Study looks to control trauma triggers
Just as a song can remind us of the junior high dance or prom, sounds also have the ability to return traumatic memories.
Pinpointing the location of these traumatic memories is the work behind a clinical trial, “Neuromodulation of the fear extinction circuit using temporally and anatomically specific TMS in humans,” led by Mohammed Milad, PhD, professor in the Faillace Department of Psychiatry and Behavioral Sciences.
The 5-year project is now in its third year and recruiting patients in the Houston area. Milad joined the McGovern Medical School faculty in August from New York University, where the clinical trial began.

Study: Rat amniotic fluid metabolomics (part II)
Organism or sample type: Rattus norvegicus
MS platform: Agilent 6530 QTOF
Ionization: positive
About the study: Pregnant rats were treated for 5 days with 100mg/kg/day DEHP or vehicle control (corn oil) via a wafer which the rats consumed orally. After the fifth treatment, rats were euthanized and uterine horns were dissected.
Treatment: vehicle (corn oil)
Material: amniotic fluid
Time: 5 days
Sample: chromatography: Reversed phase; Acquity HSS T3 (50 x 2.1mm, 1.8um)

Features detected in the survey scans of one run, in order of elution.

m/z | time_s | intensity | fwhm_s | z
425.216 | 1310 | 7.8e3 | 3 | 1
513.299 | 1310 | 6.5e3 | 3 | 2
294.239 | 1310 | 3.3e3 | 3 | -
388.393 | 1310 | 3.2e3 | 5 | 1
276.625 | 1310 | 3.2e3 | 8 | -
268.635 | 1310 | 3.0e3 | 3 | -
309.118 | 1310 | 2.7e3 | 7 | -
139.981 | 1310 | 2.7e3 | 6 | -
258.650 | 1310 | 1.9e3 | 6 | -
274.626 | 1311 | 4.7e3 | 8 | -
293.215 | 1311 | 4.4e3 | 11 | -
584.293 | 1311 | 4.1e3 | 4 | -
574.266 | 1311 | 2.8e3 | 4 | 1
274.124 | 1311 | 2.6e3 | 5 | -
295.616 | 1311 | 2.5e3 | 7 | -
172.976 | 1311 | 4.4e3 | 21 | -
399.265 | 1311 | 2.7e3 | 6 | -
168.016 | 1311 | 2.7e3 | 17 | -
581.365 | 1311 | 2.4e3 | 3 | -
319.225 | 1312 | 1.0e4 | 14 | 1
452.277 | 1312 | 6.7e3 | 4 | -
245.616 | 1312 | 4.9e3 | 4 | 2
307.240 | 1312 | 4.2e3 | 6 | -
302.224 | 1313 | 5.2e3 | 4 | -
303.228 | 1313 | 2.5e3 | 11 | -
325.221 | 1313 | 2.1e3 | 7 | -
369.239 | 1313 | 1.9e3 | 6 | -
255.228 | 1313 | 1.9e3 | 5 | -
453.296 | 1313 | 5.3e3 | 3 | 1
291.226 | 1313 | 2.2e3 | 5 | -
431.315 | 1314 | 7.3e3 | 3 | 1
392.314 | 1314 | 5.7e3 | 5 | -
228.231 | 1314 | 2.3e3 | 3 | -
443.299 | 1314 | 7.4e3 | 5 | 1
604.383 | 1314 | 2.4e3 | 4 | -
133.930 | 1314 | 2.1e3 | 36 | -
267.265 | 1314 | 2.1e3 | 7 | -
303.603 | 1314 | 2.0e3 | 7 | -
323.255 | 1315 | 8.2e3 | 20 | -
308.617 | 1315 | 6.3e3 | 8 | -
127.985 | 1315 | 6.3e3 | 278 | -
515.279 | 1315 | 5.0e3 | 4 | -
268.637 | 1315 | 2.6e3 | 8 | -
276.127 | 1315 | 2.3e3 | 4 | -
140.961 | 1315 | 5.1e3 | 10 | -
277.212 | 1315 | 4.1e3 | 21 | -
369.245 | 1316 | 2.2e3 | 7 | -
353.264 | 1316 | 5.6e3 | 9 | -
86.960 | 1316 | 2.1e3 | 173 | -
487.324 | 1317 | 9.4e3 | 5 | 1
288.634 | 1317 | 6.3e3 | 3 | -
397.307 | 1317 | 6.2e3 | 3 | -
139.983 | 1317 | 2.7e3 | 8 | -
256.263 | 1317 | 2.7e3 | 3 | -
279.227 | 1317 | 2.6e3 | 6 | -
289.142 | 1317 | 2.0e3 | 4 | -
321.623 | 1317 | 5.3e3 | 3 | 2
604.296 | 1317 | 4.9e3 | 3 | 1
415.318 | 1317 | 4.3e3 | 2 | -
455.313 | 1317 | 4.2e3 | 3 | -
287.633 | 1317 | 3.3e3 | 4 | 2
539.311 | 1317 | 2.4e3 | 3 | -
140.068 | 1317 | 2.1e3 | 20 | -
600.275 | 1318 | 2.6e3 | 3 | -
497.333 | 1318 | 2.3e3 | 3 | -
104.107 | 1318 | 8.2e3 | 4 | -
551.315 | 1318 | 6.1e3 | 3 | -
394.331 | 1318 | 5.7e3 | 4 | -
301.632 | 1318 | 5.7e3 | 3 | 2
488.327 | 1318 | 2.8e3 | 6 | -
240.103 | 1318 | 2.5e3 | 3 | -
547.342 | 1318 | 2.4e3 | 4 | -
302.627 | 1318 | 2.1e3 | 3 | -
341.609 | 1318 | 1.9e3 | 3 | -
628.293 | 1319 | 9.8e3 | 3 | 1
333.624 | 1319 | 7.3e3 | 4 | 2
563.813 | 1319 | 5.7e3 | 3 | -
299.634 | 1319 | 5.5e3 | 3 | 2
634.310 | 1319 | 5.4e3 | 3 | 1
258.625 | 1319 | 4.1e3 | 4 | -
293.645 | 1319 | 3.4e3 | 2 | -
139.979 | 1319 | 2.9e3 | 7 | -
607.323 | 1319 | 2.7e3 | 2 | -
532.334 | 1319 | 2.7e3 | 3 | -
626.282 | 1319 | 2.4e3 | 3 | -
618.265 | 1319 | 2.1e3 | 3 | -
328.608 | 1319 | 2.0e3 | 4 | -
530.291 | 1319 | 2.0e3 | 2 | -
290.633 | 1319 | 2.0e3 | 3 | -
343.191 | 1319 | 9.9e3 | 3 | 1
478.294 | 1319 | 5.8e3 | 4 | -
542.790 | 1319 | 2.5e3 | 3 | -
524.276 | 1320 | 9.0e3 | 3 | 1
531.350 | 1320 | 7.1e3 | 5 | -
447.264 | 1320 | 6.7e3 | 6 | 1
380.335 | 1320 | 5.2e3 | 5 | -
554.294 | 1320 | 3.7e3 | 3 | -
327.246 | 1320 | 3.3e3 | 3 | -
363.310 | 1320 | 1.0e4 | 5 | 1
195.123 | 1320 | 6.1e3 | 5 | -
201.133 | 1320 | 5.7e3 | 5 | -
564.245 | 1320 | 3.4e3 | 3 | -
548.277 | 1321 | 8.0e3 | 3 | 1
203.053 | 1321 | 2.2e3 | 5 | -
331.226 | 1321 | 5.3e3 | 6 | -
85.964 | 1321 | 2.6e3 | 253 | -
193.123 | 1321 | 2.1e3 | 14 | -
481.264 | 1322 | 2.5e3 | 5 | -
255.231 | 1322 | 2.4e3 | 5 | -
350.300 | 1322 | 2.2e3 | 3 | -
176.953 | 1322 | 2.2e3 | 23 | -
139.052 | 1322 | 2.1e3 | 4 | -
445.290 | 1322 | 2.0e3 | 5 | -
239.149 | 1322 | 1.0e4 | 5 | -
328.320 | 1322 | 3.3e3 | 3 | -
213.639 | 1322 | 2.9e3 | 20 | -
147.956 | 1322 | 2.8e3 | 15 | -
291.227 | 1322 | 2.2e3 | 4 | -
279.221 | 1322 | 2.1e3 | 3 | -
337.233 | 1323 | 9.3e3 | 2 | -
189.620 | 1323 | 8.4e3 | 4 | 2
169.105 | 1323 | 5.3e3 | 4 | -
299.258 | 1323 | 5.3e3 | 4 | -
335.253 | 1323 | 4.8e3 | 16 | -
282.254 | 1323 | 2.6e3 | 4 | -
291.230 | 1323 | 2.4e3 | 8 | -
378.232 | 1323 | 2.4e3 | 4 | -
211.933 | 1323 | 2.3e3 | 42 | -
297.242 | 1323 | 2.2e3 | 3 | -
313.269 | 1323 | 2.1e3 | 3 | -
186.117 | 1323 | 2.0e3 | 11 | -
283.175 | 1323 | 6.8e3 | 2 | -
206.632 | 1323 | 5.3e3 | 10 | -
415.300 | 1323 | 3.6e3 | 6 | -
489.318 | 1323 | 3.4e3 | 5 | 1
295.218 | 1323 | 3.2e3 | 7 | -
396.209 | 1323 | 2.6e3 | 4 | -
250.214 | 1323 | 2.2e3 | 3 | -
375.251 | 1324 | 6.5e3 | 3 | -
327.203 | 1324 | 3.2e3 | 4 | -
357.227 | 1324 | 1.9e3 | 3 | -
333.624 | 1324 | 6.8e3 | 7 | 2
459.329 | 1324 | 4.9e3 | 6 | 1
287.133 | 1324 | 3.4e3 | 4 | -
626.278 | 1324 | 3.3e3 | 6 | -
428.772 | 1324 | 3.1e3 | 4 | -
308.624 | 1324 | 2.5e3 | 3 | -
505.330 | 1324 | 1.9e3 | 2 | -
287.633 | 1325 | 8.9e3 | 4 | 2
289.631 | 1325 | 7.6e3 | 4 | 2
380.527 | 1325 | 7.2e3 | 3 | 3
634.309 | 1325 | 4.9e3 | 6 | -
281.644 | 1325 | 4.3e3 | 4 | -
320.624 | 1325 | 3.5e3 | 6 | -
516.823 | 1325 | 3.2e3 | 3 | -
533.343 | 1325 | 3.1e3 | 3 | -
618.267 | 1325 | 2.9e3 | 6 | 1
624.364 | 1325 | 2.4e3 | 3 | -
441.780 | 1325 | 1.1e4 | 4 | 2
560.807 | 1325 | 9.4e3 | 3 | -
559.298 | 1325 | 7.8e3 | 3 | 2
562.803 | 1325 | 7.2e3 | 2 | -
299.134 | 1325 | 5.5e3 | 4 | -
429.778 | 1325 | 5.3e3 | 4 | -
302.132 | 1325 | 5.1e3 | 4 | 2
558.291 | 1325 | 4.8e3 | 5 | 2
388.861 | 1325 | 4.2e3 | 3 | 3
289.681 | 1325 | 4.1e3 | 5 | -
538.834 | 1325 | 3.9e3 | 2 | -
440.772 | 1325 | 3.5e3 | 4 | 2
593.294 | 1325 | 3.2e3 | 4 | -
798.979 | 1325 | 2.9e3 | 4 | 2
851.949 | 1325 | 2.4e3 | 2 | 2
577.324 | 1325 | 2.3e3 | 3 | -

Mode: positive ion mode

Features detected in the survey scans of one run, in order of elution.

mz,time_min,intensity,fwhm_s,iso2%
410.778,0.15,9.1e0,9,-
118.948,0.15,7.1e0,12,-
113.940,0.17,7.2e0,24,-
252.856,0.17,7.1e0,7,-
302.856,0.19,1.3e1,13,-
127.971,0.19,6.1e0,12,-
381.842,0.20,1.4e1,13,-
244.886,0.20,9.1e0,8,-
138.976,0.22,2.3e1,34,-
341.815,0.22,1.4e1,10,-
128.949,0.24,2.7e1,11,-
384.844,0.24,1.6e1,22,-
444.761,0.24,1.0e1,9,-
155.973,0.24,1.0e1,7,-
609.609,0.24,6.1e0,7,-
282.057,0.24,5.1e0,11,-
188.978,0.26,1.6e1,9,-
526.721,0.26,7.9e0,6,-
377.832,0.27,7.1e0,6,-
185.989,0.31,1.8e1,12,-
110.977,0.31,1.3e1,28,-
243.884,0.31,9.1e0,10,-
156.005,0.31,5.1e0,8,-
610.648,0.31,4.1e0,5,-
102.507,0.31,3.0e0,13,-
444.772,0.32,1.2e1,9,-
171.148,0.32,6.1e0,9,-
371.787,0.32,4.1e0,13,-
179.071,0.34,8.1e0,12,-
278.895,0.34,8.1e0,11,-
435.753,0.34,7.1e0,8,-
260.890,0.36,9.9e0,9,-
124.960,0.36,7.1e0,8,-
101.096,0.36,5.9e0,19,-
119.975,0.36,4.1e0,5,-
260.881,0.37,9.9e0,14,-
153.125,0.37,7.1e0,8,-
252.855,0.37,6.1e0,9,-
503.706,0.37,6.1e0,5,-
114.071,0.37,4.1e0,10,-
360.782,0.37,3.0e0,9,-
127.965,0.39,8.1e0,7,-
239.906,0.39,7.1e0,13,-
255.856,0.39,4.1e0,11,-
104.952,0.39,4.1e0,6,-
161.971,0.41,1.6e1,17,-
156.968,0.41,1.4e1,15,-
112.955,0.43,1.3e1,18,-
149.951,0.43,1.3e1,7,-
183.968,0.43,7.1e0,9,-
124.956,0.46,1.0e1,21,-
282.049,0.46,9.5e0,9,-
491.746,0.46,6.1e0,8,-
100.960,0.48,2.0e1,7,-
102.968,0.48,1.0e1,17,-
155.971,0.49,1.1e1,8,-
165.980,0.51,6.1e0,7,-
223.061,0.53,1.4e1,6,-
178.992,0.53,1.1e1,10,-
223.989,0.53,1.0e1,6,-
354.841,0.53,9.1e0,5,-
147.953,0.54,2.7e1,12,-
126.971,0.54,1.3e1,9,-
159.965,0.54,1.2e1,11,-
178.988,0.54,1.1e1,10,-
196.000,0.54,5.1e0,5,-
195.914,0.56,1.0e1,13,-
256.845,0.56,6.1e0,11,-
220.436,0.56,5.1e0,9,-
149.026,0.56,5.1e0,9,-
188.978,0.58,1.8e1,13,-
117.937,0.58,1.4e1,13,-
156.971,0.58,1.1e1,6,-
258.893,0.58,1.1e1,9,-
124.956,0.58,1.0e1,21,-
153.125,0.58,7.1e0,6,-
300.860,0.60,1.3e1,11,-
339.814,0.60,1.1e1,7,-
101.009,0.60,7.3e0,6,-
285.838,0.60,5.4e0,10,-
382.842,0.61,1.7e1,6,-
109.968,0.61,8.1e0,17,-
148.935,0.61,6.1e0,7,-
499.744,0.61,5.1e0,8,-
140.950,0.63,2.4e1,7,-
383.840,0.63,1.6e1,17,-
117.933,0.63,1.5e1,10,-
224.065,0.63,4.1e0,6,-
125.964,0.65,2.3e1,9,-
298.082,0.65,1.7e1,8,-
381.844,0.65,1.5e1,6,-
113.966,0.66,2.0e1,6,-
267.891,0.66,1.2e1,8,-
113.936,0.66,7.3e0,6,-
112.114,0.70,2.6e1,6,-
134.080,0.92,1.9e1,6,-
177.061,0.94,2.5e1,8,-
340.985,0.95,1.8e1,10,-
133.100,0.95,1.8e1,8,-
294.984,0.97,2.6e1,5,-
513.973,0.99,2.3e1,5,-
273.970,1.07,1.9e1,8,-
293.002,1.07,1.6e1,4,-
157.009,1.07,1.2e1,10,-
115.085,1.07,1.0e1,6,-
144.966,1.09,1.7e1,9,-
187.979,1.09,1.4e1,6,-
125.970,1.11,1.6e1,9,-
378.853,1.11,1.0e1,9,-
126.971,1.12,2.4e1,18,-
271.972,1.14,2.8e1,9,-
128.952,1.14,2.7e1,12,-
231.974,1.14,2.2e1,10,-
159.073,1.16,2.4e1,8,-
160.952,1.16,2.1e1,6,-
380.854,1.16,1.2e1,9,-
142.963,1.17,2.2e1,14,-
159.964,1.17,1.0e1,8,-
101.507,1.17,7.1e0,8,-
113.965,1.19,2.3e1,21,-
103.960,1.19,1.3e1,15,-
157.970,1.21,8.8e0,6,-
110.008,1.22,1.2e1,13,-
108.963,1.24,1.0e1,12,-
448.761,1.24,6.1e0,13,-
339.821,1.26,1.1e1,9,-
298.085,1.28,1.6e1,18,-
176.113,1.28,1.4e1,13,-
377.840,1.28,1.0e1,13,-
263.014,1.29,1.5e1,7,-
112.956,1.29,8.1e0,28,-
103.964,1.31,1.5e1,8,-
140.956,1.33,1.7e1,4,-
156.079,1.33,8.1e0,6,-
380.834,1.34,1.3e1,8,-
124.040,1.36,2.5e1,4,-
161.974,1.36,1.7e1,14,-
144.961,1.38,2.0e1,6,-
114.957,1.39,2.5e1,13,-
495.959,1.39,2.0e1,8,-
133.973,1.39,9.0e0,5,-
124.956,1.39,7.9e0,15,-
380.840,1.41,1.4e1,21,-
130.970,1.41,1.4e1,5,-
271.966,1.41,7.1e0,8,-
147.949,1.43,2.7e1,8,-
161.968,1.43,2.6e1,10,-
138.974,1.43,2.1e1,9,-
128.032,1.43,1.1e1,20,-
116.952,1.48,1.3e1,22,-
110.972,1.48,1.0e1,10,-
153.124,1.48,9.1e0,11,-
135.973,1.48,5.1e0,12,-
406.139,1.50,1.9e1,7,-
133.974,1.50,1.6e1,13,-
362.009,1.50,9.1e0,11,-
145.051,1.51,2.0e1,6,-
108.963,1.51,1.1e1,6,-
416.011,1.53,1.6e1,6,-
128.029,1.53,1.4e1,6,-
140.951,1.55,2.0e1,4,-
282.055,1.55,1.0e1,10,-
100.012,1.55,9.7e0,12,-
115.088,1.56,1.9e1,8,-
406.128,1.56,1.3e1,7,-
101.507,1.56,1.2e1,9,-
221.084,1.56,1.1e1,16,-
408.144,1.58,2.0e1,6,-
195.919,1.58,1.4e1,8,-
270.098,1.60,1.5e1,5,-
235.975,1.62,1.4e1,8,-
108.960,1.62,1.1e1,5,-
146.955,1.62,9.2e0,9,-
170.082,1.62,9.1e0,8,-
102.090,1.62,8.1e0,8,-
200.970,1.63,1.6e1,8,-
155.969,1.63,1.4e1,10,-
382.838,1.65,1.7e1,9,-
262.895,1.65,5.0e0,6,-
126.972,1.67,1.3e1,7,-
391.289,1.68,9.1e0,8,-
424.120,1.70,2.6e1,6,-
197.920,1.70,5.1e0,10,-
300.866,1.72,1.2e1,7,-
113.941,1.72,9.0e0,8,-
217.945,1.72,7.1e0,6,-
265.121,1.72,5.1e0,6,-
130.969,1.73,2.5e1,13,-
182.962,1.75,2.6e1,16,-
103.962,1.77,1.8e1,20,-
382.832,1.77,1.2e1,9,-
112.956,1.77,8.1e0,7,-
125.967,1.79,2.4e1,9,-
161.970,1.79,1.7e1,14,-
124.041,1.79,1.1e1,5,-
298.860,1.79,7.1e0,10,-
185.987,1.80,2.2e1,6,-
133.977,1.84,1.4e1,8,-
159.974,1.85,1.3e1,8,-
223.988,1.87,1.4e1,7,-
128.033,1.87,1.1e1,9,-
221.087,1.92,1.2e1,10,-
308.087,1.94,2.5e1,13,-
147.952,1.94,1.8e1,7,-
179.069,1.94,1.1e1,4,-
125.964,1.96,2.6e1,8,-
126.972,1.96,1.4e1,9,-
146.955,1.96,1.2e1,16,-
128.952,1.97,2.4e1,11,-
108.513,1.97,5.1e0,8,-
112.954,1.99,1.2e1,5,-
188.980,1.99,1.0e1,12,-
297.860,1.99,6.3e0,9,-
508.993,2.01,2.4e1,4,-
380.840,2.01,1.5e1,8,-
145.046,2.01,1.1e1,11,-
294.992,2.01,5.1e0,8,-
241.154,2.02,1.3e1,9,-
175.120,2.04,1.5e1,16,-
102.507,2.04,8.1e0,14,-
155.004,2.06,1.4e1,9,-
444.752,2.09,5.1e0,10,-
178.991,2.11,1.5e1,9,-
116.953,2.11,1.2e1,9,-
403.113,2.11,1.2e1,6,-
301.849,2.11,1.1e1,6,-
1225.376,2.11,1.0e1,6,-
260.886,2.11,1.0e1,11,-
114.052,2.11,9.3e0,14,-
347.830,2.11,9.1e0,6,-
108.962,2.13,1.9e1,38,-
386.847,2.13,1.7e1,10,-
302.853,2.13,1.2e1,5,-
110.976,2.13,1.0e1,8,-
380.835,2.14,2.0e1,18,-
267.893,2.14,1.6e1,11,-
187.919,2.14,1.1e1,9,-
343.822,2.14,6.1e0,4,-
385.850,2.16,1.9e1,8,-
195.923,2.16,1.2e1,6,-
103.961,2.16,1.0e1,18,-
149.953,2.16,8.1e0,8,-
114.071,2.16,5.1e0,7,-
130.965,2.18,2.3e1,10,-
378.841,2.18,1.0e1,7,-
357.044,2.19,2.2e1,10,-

“The brain forms associations with significant emotions,” he explained. “You can be listening to your favorite artist and then get in a car accident.
“Hearing the song a year later, the memory will never go away, but the visceral reaction will go away for 85 percent of us. The rest will still have that trigger of fear.”
The research aims to accelerate the reduction of the trigger artificially through the use of transcranial magnetic stimulation – a noninvasive approach to Pavlovian conditioning.
The study is looking to recruit 250 healthy volunteers, from ages 18 to 70. Volunteers will first have their brain imaged to produce individualized targeting of the TMS, which is used clinically to treat depression.
“If we can pair TMS to an event or stimuli, it will be much more effective,” he said. “We are looking at enhancing our capacity to regulate fear.”
For more information on the clinical trial, please see https://www.uth.edu/ctrc/ongoing-clinical-trials.